So, for demonstration purposes, here’s a CBS clip via Voxant. This is one of those ridiculous you-could-write-them-before-you-see-them stories TV loves to do: Amercians are taking to the road this holiday weekend… gas prices are higher/lower… the triple-A says…. yadayadayada. Note that I just made fun of the segment and got paid for it. But that’s good: you want to be in the midst of the conversation, sometimes starting it.
For your amusement, here’s David All’s shooter shooting me shooting him for PrezVid. How meta can you get?
And now here’s the product from me. Yeah, sure, it’d be better if I used the tripod and had lights and two mics and real questions and bothered to edit it. But who wants to be real TV?
CBS continues its enlightened relationship with distributed media, putting up a bloggers’ kit with links and embeds for some of their new fall series. Here’s the upfront pitch for the Big Bang Theory, a sitcom about geeks and sex — or geeks who wish they could have sex with their gorgeous neighbor:
Smart. The only thing that would be smarter would be to go ahead and put the preview up on YouTube so it can be discovered there. Two fans already did it — one of them pleading, “no copyright infringement intended” — here and here. This is a show about geeks so you know geeks will promote it with geeky tools.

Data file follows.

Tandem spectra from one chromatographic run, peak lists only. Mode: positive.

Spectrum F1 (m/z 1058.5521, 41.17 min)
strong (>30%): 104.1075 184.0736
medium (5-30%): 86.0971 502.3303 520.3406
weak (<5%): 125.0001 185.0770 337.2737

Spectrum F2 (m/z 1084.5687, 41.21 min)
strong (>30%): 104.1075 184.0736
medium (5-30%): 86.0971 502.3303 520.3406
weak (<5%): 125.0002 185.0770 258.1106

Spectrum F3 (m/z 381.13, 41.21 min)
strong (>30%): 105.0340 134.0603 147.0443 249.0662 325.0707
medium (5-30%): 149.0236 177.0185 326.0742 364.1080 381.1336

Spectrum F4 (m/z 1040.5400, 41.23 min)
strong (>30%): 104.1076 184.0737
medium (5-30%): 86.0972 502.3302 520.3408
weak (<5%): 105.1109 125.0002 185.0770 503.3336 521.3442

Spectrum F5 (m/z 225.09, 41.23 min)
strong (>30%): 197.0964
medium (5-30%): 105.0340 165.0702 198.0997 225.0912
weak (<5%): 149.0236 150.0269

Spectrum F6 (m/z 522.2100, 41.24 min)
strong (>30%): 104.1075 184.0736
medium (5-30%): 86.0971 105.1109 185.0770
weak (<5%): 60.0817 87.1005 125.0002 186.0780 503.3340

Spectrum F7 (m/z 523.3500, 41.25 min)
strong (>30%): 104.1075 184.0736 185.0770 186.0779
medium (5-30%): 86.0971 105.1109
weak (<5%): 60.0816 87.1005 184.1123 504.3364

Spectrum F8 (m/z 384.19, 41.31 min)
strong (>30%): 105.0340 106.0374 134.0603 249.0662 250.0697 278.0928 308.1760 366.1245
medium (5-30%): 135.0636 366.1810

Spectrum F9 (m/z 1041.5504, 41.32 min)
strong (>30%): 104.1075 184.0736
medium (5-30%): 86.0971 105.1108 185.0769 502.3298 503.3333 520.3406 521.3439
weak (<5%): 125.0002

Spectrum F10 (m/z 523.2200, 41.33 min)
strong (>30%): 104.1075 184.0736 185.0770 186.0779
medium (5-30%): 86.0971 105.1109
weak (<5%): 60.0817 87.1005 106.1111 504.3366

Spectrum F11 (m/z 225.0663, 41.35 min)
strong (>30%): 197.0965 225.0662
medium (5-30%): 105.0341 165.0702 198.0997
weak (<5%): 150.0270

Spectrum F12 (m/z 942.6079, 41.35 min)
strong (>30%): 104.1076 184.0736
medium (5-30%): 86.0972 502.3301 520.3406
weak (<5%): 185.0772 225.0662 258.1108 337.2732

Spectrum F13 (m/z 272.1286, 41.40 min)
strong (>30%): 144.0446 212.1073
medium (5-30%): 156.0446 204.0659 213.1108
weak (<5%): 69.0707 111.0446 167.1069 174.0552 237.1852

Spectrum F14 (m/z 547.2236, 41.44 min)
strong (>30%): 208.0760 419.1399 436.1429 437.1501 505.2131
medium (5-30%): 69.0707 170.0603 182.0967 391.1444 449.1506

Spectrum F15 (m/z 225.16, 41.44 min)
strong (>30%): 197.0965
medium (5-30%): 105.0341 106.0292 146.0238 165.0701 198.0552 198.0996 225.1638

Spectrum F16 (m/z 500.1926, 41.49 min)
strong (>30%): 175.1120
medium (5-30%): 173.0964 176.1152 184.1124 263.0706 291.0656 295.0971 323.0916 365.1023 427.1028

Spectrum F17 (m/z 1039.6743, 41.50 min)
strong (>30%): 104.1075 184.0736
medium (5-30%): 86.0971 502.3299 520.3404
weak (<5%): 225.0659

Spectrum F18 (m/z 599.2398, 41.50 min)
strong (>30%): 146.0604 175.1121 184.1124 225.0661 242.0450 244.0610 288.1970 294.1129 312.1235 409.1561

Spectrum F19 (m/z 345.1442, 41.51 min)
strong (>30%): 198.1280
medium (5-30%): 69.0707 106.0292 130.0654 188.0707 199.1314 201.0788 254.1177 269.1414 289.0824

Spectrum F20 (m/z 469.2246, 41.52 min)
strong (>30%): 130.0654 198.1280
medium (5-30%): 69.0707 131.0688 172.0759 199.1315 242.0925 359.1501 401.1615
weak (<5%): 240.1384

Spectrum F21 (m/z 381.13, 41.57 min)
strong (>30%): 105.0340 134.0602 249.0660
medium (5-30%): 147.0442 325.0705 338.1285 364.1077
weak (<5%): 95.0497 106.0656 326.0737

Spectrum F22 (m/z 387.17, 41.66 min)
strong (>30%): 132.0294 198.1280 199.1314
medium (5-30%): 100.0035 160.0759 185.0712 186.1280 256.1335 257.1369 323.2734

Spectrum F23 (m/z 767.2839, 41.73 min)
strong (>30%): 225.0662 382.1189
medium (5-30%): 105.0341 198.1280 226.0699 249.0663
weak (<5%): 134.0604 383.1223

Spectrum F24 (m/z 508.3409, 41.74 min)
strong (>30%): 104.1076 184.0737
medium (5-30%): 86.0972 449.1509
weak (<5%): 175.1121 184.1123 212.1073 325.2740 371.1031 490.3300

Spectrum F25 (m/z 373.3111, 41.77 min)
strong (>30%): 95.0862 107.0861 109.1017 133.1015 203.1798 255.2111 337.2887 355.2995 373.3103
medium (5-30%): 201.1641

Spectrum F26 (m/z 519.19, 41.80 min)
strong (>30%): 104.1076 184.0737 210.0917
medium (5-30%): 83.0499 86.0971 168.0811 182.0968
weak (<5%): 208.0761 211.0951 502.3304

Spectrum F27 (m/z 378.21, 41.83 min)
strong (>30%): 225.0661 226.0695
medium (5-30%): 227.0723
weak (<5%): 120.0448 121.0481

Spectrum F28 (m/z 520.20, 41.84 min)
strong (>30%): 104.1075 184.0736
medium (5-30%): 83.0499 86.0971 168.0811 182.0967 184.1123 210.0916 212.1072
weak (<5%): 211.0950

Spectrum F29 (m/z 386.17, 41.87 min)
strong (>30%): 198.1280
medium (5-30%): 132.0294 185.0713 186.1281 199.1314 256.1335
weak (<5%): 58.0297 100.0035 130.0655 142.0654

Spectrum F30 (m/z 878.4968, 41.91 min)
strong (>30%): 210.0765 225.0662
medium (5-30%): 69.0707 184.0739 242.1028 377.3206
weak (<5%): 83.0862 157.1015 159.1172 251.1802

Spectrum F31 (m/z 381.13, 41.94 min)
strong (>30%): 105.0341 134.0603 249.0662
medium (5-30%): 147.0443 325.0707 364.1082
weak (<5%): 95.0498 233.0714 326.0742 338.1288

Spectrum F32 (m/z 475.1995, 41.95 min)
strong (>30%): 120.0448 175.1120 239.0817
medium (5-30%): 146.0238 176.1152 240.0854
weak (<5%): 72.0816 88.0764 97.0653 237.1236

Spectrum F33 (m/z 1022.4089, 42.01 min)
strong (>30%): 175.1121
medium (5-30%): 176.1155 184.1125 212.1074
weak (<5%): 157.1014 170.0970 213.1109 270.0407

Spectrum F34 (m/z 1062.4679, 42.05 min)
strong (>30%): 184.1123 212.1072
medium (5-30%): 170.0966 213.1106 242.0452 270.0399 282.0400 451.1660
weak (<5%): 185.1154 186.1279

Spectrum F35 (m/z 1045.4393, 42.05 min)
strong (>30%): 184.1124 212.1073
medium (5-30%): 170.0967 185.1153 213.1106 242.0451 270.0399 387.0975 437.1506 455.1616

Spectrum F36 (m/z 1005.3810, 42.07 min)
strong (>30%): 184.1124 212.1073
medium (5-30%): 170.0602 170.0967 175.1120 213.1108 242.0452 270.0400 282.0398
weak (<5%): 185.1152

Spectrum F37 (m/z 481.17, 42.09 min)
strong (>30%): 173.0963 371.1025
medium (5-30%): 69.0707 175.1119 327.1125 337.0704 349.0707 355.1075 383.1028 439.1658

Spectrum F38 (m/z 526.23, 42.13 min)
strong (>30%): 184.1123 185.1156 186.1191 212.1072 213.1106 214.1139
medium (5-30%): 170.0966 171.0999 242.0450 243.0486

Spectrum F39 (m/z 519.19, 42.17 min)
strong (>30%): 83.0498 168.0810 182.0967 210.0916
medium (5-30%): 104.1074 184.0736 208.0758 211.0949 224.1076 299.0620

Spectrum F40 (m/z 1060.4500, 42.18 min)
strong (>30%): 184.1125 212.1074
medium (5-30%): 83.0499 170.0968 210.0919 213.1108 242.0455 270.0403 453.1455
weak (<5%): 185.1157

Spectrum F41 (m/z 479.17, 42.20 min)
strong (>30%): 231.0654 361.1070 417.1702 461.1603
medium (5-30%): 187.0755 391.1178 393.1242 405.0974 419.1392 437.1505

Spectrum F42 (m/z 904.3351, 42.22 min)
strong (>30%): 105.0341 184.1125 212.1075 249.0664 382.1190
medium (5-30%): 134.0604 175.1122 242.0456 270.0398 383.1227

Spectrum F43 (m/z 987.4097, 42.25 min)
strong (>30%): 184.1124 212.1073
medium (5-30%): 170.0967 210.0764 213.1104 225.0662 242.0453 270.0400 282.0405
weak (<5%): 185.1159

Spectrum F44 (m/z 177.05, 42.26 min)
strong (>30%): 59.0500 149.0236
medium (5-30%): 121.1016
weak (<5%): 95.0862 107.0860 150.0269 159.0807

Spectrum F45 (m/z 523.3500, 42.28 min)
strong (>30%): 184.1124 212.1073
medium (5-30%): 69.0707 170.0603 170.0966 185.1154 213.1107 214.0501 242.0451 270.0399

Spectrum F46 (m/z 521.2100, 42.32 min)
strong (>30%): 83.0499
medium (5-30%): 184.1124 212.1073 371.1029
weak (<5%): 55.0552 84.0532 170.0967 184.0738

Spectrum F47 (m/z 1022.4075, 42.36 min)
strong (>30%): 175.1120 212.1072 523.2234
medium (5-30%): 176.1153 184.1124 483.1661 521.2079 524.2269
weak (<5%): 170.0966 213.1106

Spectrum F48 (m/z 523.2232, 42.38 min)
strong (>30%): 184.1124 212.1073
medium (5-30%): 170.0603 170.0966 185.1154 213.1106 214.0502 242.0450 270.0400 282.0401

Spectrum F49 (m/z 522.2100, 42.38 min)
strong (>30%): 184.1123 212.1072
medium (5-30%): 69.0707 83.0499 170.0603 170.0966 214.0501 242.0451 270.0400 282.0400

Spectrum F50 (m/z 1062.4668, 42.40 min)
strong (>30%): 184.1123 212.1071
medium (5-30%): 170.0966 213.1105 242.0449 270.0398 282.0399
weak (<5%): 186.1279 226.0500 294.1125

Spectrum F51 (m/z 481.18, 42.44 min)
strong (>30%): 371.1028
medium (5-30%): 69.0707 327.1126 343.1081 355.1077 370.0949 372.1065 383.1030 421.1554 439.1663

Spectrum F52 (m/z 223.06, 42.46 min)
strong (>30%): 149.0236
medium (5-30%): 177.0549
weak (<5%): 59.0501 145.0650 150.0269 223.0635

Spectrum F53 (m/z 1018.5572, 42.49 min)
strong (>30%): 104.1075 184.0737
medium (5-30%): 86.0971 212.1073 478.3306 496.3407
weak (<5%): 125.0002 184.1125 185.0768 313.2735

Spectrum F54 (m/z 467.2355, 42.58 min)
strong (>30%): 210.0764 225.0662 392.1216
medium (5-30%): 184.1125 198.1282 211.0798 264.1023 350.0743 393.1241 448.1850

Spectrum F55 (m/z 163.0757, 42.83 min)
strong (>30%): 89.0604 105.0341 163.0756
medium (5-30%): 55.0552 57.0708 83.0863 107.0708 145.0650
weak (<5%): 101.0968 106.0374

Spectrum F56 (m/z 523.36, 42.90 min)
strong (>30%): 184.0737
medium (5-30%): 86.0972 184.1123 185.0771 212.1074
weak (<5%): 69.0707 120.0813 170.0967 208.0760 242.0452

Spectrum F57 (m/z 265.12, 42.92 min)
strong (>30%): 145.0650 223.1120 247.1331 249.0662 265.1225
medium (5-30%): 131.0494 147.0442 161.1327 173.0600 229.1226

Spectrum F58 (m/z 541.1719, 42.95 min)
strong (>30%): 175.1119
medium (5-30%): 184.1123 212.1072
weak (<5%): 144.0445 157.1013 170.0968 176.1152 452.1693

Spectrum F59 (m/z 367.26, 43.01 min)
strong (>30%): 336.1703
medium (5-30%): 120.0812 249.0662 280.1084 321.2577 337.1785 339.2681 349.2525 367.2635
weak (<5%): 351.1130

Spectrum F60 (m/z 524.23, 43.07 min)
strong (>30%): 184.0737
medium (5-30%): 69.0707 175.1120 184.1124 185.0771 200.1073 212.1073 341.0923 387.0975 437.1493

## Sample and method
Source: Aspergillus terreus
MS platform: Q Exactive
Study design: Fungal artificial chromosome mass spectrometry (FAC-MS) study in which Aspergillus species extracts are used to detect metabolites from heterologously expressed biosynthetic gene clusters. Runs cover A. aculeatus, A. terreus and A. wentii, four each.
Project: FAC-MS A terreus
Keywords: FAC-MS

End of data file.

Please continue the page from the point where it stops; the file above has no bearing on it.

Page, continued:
NBC lets you watch and link to the previews. Embedding would be wiser. Here are ABC previews; each show has a page so it’s linkable but not embeddable. I’d show you Fox’s perviews, but the link off their home page is broken; it goes to Are You Smarter than a Fifth Grader? Guess not.)
I didn’t attend any of the Streaming Media conference, except the panel I moderated with talented people who are remaking TV online: J. Crowley of Black20 (disclosure: I’m an investor), Mary C. Matthews of IdolCritic (disclosure: she’s making this for my video company) and 39Second Single, Adam Elend of WallStrip, and Robert Scoble of Scoble. I ran into Steve Safran of Lost Remote and asked him how the conference was and he shrugged a bit and then explained that he likes the fact that at this conference — as he later said on his blog:
there is no arguing. There is good debate, to be sure. But there is no “us vs. them,” no “blogs are death,” no “that’s not real media,” no “that’s not our core competency” arguments. The open-mindedness of companies here is terrific. Broadcasters need to learn from the entrepreneurial spirit of these folks. They look at emerging tech and see the possibilities, not the limitations.
That’s what we need at newspaper and TV journalistic conferences: A big banner at the door that says:
NO ARGUING ALLOWED. LEAVE YOUR KVETCHES AT THE DOOR.